Online tool allows researchers to track genetic structure of SARS-CoV-2
An artificial intelligence platform available online has been designed to help researchers track the genetics of SARS-CoV-2 as it moves from person to person.
A team of Canadian researchers has designed a new tool which they say will enable them and other scientists worldwide to track changes in the genetic structure of the SARS-CoV-2 virus, which is causing the COVID-19 pandemic.
The group, led by Dr Bo Wang, artificial intelligence (AI) Lead at the Peter Munk Cardiac Centre, say SARS-CoV-2 is constantly changing as it moves from person to person.
Developed by Dr Wang’s PhD student, Hassaan Maan, alongside colleagues from McMaster University and Sunnybrook Health Sciences Centre, the COVID-19 Genotyping Tool (CGT) offers an online platform where researchers can compare the genome sequence of the SARS-CoV-2 virus in their hospital against the global picture.
Before development of the CGT, analysis of the virus could take up to a week. Now, the researchers highlight that using the AI-driven platform, this analysis takes minutes. The speed of analysis and volume of data are defining characteristics of the application. The platform quickly processes user-uploaded data and offers immediate insights into the genomic evolution, generating results in less than 15 minutes.
By following these changes, scientists can learn more about how the virus is moving and evolving, which has direct implications for vaccine design, drug development and collective efforts to combat COVID-19.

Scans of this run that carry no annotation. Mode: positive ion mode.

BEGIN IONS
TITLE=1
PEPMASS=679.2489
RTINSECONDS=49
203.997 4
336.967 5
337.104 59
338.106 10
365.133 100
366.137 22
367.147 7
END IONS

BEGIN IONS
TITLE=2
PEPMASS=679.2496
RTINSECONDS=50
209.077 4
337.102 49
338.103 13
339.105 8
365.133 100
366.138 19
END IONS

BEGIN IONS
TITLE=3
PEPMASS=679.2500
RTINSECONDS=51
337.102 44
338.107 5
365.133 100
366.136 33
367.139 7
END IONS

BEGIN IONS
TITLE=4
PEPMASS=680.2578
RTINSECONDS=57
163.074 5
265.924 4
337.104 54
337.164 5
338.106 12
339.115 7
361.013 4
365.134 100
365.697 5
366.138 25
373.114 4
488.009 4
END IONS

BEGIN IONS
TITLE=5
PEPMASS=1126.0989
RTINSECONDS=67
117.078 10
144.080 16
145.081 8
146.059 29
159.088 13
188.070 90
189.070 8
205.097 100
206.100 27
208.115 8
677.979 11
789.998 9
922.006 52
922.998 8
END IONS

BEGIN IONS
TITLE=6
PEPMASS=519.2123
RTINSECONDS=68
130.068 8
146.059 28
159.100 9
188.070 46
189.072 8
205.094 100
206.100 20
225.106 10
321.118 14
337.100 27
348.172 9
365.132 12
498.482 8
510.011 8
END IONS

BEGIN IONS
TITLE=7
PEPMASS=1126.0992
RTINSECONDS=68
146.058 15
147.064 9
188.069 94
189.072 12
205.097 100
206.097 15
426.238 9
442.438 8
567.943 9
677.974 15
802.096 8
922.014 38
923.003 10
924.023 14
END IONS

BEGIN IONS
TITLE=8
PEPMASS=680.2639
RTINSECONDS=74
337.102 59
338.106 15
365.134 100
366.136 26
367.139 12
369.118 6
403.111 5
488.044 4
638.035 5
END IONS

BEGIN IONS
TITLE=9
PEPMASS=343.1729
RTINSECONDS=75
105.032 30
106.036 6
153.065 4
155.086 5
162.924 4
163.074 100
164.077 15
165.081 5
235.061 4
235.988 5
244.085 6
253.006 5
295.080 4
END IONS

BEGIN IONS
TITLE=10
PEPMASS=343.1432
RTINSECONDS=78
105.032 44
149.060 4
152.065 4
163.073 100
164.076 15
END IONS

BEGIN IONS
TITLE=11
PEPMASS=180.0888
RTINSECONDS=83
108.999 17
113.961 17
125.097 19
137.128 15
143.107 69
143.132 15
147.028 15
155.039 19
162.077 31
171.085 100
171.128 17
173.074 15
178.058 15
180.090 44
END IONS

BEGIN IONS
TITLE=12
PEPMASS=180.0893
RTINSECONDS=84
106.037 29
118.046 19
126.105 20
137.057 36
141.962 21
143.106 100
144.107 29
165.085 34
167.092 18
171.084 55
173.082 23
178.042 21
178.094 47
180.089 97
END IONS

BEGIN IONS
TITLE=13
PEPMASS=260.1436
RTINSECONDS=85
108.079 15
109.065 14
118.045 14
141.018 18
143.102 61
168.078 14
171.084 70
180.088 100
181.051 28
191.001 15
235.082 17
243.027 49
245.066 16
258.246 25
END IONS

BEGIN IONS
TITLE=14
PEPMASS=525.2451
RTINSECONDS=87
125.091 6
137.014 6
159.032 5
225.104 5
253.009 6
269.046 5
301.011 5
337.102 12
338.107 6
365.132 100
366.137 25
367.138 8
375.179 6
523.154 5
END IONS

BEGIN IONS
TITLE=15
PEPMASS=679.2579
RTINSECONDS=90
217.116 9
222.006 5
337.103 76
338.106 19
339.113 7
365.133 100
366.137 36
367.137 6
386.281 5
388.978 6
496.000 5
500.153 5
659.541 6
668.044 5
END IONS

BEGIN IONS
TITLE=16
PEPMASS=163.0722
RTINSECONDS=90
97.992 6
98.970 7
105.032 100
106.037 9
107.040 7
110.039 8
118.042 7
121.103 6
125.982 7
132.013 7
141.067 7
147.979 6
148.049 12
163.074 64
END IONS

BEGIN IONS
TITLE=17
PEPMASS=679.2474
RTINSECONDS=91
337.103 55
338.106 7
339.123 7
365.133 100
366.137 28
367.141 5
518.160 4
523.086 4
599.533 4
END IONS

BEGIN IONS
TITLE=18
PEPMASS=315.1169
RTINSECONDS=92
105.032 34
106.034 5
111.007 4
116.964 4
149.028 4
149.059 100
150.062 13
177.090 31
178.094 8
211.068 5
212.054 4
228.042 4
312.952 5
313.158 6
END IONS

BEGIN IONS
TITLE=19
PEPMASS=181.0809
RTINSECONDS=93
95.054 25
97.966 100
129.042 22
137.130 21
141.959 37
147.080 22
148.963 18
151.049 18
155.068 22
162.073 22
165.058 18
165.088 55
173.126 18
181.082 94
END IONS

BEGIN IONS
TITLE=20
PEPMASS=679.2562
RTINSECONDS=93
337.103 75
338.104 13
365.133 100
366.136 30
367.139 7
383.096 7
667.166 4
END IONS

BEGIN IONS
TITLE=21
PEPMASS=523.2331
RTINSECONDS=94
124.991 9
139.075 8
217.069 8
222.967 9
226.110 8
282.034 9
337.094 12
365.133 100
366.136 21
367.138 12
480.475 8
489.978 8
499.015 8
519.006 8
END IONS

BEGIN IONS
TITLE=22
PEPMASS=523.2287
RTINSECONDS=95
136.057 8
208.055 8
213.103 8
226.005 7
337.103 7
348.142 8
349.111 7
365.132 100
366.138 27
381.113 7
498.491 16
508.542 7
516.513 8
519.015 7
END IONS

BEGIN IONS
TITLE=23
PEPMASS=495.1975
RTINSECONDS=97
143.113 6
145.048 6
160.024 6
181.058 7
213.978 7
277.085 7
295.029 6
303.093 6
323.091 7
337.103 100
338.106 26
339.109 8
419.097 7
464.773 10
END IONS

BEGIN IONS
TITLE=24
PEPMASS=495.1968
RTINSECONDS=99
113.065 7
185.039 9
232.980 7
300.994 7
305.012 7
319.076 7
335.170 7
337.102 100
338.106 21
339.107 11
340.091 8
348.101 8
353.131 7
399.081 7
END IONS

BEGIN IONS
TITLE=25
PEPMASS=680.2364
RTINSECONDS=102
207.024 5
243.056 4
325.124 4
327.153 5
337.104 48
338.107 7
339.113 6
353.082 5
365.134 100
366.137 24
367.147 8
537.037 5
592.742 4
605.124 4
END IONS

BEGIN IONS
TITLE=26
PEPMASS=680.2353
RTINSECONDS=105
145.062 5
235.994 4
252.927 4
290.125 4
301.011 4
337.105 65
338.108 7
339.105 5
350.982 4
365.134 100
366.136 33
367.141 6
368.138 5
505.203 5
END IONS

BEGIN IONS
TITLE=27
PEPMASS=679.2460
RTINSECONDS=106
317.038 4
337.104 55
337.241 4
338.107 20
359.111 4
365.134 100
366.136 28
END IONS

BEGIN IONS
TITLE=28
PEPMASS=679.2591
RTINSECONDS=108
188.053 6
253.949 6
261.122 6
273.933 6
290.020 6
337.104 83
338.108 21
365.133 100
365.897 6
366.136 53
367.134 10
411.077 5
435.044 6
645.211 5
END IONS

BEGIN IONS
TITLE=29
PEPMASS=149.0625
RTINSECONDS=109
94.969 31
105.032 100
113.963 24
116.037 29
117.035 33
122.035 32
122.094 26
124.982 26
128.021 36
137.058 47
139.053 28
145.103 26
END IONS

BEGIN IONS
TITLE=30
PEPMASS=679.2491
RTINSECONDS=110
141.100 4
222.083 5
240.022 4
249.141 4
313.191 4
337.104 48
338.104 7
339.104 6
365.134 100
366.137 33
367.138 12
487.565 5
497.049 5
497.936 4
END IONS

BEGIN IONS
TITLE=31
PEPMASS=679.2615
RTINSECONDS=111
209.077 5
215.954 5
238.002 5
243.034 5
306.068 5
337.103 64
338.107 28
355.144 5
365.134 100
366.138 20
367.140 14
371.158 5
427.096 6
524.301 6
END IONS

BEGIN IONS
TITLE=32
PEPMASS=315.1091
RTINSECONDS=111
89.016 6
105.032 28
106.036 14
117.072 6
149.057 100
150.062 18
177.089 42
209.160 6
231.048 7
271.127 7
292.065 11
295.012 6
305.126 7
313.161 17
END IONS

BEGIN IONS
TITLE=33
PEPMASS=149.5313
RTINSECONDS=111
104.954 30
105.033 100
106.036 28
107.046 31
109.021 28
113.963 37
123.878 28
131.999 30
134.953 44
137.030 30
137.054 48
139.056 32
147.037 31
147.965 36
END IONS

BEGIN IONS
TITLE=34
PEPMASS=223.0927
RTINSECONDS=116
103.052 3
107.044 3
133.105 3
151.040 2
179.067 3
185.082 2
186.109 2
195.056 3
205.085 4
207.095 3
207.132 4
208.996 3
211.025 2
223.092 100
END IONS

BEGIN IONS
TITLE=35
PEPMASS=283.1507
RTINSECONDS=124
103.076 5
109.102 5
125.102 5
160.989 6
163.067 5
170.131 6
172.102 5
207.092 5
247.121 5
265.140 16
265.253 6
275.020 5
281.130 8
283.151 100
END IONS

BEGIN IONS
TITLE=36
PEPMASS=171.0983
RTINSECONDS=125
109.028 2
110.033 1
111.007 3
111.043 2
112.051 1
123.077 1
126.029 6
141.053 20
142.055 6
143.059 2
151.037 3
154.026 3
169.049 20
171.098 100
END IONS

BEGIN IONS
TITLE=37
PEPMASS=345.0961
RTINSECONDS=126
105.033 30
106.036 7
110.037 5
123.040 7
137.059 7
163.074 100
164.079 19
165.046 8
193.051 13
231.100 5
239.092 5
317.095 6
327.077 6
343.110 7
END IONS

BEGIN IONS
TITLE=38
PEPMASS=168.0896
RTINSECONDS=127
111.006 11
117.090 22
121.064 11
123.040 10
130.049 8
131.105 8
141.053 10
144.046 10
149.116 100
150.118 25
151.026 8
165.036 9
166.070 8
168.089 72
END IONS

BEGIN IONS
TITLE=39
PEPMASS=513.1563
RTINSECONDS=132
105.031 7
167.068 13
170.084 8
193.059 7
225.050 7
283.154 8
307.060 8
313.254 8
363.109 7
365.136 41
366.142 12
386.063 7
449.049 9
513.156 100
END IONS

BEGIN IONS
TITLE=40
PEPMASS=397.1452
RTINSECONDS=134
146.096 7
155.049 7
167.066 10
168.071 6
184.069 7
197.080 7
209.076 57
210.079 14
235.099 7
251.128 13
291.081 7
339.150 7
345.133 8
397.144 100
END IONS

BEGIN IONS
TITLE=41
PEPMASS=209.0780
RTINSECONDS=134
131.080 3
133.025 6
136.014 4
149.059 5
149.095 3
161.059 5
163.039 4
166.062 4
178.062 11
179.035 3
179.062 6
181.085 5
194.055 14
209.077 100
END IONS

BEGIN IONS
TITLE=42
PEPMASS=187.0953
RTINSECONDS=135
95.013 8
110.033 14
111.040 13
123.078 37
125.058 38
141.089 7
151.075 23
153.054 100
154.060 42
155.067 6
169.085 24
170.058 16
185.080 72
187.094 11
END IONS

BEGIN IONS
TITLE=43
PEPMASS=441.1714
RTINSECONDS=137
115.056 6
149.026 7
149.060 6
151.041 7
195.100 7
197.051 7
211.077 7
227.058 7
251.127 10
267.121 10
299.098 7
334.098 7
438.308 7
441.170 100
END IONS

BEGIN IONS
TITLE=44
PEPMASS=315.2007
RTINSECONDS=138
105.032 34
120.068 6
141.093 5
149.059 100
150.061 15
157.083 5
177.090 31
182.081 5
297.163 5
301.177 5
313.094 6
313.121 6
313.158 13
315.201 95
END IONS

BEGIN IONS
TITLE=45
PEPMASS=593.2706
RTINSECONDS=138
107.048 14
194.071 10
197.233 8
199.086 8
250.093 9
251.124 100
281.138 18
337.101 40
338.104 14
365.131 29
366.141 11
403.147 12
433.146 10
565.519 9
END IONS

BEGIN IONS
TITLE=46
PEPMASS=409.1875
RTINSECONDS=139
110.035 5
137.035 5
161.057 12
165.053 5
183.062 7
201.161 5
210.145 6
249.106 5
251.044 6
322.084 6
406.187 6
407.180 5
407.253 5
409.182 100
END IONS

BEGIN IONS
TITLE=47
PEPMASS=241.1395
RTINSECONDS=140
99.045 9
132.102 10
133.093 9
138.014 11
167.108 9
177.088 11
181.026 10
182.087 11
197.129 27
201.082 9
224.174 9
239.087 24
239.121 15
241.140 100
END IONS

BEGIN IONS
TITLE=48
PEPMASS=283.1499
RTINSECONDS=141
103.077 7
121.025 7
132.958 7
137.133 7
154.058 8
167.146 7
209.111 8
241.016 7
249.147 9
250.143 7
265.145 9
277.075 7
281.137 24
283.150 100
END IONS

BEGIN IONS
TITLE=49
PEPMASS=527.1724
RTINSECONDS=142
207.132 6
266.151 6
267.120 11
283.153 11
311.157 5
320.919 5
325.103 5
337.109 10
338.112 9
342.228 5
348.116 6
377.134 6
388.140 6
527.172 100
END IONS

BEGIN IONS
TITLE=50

Using nasal swab samples from more than 20,000 patients with COVID-19, virus genome sequences were uploaded to the Global Initiative on Sharing All Influenza Data (GISAID) COVID-19 database. The CGT then compares the sequence of the virus in individual hospitals with virus samples obtained from around the world. Results provide researchers with insight on where transmission events likely occurred, when outbreaks happened and alert them of any key changes in the genetic makeup of the virus, which determines how infectious it is.
“As AI researchers, we’re accustomed to working with big data,” said Dr Wang, an Assistant Professor at the University of Toronto Faculty of Medicine. “The global research community has really embraced the initiative on data sharing during the COVID-19 pandemic; our goal was to design a tool that would help make sense of it.”
The team emphasise that the CGT is particularly helpful when preparing for a second wave of virus spread. By keeping track of mutations in the SARS-CoV-2 virus, the CGT helps researchers prepare to handle changes that can affect the severity of disease, impact of vaccines and transmissibility of the virus.
“As the virus spreads throughout the world, it picks up small mutations along the way,” said Maan. “We want to perform surveillance of these mutations in the event a different strain of SARS-CoV-2 arises.”